Masochism: Gilles Deleuze, Coldness and cruelty and Leo- pold von Sacher- Masoch, Venus in furs. Tr. Jean McNeil. New York: Zone Books, Pp. Accordingly Deleuze analyzes and psychoanalyzes Sacher-Masoch’s novel, Venus in Furs, which appears in a new translation as the second. Abstract. Both Freud’s and Deleuze’s understandings of masochism limit the transgressive and subversive forces of Masochism: Coldness and Cruelty, ed .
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In his stunning essay, Coldness and Cruelty, Gilles Deleuze provides a rigorous and informed philosophical examination of the work of the late 19th-century German novelist Leopold von Sacher-Masoch. Deleuze’s essay, certainly the most profound study yet produced on the relations between sadism and masochism, seeks to develop and explain Masoch’s codness way of ‘desexuali In his stunning essay, Coldness and Cruelty, Gilles Deleuze provides a rigorous and informed philosophical examination of the work of the late 19th-century German novelist Leopold von Sacher-Masoch.
Deleuze’s essay, certainly the most profound study yet produced cryelty the relations between sadism and masochism, seeks to develop and explain Masoch’s “peculiar way of ‘desexualizing’ love while at the same time sexualizing the entire history of humanity. Venus in Furs, the most famous of all of Masoch’s novels was written in and belongs to an unfinished cycle of works that Masoch entitled The Heritage of Cain.
Masochism: Coldness and Cruelty & Venus in Furs by Gilles Deleuze
The cycle was to treat a series of themes including love, war, and death. The present work is about love. Although the entire constellation of symbols that has come to characterize the masochistic syndrome can be found here – fetishes, whips, disguises, fur-clad women, contracts, humiliations, punishment, and always the volatile presence of a terrible coldness – these do not eclipse the singular power of Masoch’s eroticism.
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Masochism: Coldness and Cruelty & Venus in Furs
Nov 17, peiman-mir5 rezakhani rated it really liked it Shelves: Jun 12, Oriana rated it really liked it Shelves: Aww, I’d forgotten all about this book. Many moons ago, I was going to write my senior thesis on, roughly, “Sadism and Masochism in the Stories of Franz Kafka,” with this book as one of my primary sources. I inhaled this book and several otherswrote about 30 pages, consulted with the ancient visiting Kafka scholar whose class I’d been taking, wrote another dozen pages, then realized I’d rather put out my own eyes than write any more on this vaguely creepy topic.
I did a creative thesis inste Aww, I’d forgotten all about this book. I did a creative thesis instead. Looking back, maybe I was kind of a wimp. May 27, Stephen rated it it was amazing Shelves: I never realized masochism and politics go so well together.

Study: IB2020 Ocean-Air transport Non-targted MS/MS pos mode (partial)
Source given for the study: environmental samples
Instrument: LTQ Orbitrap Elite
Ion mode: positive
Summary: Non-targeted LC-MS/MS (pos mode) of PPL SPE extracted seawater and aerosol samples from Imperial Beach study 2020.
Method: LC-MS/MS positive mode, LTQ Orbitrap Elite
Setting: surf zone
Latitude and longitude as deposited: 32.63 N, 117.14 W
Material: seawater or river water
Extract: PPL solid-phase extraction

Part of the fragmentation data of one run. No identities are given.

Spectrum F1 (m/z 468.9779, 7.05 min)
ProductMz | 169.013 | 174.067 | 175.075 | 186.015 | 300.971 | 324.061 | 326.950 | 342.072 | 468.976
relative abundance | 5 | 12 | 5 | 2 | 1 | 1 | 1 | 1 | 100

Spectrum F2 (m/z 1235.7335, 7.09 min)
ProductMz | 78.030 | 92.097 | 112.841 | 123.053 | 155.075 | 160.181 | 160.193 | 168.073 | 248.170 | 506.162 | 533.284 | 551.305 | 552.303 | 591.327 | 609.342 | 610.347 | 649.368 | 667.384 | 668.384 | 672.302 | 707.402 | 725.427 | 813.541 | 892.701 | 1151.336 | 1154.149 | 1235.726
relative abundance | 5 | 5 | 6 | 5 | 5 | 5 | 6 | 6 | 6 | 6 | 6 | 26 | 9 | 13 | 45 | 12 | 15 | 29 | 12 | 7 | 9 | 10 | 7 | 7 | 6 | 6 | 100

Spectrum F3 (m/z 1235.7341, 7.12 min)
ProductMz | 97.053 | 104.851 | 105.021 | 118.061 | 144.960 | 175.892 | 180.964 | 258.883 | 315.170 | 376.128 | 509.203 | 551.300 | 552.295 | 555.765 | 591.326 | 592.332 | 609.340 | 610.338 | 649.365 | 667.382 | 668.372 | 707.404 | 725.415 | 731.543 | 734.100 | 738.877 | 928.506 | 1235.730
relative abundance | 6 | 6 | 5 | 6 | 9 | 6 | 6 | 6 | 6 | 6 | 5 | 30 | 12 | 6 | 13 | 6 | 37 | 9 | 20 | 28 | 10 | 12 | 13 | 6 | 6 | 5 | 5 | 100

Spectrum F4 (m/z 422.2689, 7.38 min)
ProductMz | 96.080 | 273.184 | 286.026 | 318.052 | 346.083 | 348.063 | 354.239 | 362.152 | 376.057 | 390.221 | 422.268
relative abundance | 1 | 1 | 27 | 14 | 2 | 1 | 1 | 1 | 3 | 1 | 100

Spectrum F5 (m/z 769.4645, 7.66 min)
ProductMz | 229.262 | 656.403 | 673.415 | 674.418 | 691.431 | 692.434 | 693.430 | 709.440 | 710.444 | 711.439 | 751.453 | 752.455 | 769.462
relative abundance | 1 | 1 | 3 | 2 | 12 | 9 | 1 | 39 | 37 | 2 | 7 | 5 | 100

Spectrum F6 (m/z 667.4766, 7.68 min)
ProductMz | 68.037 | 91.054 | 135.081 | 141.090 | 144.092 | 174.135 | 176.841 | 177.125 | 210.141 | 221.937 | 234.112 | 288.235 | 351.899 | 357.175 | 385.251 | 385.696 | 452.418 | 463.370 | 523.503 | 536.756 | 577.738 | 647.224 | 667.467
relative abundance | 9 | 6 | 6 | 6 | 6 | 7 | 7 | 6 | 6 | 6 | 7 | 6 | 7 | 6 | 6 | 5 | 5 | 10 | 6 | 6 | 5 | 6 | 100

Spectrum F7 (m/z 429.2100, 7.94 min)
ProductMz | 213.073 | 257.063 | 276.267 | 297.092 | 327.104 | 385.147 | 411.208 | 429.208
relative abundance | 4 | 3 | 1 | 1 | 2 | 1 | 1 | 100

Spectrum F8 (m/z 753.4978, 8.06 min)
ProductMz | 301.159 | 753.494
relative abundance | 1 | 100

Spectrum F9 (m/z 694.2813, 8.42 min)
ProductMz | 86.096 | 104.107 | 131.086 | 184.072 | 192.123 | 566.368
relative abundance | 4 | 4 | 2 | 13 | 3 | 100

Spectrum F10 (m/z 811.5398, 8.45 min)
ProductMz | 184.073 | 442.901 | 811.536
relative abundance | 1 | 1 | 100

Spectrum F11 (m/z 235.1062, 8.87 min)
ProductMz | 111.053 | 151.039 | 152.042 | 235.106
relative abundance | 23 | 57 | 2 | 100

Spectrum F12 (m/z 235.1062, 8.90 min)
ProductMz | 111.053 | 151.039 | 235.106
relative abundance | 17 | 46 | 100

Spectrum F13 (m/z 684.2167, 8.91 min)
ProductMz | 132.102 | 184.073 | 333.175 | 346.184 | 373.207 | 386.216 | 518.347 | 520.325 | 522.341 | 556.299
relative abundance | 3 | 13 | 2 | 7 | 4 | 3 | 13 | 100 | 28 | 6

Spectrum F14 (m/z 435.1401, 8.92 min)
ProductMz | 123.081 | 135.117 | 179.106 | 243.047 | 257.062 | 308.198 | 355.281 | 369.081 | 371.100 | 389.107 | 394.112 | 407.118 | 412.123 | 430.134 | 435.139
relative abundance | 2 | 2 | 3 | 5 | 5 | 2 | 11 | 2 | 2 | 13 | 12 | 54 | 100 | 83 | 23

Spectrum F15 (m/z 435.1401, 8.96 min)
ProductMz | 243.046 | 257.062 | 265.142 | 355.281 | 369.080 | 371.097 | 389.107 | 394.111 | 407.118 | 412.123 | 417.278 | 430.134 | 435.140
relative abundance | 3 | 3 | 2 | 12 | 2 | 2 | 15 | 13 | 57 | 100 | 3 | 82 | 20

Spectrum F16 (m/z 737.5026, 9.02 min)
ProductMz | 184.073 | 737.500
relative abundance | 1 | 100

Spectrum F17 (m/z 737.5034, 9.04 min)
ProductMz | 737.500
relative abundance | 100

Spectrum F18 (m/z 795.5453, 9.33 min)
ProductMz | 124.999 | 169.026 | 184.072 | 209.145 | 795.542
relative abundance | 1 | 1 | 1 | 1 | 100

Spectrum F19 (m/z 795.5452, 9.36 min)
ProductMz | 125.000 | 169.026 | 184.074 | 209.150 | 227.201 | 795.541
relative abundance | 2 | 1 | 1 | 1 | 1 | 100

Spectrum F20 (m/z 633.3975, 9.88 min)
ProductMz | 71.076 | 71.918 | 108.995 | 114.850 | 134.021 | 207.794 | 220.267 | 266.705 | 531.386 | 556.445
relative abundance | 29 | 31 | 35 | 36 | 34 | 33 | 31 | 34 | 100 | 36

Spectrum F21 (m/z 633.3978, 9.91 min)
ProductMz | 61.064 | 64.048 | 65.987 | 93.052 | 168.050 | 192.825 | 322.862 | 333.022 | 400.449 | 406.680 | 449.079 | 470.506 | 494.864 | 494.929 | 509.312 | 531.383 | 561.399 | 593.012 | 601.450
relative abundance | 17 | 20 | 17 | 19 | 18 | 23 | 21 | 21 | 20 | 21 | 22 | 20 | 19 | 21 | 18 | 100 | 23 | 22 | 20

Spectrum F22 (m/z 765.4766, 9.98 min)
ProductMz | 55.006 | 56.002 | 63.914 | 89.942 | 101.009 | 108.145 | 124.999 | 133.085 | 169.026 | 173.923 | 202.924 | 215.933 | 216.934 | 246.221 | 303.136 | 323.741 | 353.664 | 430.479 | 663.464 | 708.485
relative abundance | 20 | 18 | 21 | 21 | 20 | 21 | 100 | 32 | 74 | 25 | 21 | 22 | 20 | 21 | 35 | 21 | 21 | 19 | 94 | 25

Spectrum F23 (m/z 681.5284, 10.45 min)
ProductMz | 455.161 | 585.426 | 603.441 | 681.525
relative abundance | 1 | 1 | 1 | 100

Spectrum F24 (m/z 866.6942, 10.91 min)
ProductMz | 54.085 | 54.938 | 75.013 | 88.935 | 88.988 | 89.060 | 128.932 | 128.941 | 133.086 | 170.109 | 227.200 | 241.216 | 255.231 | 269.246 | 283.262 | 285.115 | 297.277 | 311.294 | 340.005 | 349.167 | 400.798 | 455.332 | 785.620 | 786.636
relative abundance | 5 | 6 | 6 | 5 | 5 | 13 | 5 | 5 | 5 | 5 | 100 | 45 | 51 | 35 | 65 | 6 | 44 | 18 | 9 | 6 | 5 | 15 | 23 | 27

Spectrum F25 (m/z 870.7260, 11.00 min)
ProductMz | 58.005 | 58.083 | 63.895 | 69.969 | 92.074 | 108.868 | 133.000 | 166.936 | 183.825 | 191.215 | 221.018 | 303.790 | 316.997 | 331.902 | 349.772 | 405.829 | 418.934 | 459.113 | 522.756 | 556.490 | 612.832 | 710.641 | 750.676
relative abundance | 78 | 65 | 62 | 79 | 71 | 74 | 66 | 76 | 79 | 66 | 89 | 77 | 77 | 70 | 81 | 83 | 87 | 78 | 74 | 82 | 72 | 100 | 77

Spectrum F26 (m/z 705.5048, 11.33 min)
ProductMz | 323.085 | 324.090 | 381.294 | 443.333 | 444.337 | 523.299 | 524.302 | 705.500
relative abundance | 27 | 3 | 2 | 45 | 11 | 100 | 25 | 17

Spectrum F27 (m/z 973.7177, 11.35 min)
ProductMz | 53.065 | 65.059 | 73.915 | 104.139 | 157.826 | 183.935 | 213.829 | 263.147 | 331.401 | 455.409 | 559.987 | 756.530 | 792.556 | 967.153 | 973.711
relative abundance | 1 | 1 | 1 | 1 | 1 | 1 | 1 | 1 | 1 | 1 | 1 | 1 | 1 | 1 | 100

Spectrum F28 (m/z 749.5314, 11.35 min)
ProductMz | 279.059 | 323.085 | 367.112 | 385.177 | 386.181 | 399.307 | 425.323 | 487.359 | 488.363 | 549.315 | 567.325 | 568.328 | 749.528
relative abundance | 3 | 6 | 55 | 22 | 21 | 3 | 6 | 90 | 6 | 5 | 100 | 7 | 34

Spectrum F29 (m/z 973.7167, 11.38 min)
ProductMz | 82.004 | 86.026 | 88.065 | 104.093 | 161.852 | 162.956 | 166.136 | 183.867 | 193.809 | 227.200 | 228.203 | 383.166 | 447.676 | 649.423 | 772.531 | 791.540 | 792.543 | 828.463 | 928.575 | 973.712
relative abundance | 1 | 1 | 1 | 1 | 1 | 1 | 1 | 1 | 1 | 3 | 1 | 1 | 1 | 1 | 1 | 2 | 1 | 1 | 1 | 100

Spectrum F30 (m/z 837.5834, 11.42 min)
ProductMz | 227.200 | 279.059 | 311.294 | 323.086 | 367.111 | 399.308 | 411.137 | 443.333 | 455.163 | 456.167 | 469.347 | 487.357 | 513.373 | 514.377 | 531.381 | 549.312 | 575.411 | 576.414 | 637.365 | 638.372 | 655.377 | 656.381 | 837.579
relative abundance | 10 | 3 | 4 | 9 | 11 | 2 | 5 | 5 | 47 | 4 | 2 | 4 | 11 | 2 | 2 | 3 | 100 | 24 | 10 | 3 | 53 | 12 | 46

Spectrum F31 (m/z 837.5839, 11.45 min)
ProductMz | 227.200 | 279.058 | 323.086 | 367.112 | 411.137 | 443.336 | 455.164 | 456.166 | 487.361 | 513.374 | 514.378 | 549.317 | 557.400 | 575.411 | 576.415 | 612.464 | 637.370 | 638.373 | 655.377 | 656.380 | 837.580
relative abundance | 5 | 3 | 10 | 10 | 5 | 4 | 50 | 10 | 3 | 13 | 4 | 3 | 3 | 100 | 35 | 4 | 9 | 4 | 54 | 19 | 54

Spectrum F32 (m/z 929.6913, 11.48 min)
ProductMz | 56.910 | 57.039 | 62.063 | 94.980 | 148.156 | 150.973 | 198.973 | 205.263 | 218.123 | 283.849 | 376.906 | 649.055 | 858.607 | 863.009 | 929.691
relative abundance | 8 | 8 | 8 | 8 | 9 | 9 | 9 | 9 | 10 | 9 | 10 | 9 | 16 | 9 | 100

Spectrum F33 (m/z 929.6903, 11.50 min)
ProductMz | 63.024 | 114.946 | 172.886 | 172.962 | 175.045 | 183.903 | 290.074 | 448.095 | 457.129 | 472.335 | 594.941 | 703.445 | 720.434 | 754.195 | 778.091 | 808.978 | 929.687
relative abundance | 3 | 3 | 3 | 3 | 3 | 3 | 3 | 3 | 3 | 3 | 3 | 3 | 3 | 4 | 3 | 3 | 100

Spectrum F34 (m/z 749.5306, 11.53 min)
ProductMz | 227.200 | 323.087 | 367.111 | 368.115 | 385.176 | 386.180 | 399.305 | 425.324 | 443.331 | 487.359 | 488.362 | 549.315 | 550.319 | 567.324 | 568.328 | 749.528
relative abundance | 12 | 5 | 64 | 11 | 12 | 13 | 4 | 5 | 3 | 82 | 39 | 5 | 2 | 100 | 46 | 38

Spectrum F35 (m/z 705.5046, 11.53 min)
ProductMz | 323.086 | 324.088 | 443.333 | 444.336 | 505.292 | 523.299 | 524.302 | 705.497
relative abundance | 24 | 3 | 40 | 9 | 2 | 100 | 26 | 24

Deleuze begins his march through this insensitive topic by drawing a distinction between it and sadism through the uses of humor: It is unrealistic because a genuine sadist could never tolerate a masochistic victim. Neither would the masochistic tolerate a truly sadistic torturer. It looks like ole Gilles is having some fun at the expense of the Left. Oh no, here comes Badiou and Zizek with their pitchforks!
Deleuze is making an argument for what perverse behavior and counter-intuitive thinking can tell us about our politics. How do you explain Kafka and friends overcome with laughter at Kafka’s reading of The Trial?
How come disciples of Socrates couldn’t contain themselves either at the death of their beloved teacher? Or put another way, why do we allow ourselves to be manipulated by the narrative conceits of crappy novelists?
Waiting, disavowal, suspense, fetishism, fantasy aren’t isolated, private phenomena. One needs to believe that one is not dreaming, even when one is.
Marquis de Sade’s Juliette advises two weeks of abstaining from lustful behavior. If you can manage that then lie down and imagine for yourself different wanton acts. One will move you more powerfully than the rest and it will become like an obsession – write it down!! Sounds like a cheap form of psychoanalysis. But this leads to the penultimate chapter, “Humor, Irony and the Law. The wrath of God is no more than the chorus of everyone’s disapproval we hear in our own language, which they have yet to address to us directly thus, nightmares and bad dreams.
Plato set up “The Good” as the basis of all law: Kant subverted this basis, changing it to “The Codness itself: What is “The Law”, really?
Who knows, since it’s ddeleuze unknowable as God. We in the West have simply replaced one inscrutable world system for another, even as atheists curelty convinced they have all the answers. This is the world described by Kafka. She was stopped dead in her tracks by Tartt quoting Nietzsche: Unlike Tartt quoting it optimistically the words actually come from a Nietzsche entry labeled Pessimism in Art.